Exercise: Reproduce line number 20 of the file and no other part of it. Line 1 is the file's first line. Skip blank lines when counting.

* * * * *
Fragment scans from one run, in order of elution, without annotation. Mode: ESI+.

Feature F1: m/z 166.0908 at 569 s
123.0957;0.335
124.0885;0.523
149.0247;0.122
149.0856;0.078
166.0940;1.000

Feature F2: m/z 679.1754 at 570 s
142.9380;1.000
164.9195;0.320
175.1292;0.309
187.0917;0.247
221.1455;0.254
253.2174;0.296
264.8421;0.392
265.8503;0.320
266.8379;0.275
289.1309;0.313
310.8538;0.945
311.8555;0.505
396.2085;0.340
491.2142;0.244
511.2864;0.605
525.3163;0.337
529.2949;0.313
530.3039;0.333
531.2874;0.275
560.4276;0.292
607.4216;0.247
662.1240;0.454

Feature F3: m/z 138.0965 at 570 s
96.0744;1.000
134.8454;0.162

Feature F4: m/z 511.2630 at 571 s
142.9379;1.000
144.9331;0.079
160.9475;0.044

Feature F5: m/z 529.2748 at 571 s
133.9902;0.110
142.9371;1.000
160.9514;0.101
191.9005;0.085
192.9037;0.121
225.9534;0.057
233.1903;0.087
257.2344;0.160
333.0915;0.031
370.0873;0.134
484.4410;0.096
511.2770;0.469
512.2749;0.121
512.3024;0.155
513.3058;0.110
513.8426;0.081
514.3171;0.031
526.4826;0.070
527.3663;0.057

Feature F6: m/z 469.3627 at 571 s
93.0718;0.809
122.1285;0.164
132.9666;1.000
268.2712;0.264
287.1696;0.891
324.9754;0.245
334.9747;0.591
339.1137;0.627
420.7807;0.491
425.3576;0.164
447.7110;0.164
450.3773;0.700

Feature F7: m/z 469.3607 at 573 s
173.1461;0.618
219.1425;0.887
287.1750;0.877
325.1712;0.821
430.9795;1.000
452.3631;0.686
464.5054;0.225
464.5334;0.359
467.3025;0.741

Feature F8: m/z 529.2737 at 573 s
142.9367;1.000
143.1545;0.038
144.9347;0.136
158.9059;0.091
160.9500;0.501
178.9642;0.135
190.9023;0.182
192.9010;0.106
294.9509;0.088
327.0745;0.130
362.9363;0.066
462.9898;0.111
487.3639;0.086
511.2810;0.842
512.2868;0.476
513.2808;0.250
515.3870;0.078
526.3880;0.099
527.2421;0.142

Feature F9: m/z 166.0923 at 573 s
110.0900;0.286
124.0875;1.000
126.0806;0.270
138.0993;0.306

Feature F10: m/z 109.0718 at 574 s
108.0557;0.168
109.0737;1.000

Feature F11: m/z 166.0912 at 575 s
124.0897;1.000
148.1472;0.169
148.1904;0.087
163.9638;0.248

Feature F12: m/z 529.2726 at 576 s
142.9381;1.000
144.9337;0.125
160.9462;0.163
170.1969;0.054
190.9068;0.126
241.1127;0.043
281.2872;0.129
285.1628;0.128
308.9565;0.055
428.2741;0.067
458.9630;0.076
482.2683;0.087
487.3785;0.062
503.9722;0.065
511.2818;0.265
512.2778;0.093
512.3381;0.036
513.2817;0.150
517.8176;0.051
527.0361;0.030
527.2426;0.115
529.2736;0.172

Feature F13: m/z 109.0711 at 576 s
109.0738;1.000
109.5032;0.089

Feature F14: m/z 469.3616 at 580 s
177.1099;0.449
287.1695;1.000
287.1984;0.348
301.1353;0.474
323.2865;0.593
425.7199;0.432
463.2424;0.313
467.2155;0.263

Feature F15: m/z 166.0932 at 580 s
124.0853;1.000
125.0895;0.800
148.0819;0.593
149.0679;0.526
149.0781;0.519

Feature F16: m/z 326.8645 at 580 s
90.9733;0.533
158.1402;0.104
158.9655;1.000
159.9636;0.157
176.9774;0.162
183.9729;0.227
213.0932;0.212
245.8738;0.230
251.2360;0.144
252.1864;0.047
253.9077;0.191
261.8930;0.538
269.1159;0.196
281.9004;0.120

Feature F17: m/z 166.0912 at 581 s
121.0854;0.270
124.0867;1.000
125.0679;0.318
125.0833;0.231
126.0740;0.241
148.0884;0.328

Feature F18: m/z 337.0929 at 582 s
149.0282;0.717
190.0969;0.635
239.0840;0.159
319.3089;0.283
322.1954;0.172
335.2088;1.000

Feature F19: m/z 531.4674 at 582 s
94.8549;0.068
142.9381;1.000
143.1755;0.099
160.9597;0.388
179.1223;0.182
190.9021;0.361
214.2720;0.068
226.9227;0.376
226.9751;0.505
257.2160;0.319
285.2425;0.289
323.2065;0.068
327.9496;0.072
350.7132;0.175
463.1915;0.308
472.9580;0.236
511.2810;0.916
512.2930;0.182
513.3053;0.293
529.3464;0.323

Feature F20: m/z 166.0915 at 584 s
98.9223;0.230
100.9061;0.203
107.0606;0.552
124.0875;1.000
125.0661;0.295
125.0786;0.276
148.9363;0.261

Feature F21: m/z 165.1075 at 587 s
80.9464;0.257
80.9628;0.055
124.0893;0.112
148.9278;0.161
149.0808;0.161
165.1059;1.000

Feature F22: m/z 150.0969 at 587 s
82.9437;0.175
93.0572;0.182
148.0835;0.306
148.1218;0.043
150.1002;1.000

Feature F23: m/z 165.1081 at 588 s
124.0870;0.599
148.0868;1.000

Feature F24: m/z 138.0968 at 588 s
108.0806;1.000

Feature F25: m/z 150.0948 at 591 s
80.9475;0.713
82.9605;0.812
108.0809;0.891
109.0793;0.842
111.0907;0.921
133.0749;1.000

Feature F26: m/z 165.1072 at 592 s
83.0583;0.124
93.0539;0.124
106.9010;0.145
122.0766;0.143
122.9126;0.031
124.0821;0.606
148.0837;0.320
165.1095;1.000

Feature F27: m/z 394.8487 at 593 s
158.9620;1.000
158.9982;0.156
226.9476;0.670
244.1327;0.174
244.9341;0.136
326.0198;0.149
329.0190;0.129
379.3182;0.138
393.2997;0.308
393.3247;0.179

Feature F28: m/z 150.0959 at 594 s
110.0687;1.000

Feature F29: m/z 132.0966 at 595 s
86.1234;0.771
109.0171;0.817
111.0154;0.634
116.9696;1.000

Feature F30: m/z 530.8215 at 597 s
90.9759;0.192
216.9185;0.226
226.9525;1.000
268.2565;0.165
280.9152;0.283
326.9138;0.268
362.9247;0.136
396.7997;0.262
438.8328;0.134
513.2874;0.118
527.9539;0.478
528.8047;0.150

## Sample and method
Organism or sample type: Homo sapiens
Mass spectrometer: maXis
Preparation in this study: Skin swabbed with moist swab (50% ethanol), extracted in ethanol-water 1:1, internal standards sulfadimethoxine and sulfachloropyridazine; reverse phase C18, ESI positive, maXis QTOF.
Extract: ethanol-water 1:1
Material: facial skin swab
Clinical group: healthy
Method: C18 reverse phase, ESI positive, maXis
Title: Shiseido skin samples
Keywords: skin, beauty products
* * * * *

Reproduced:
311.8555;0.505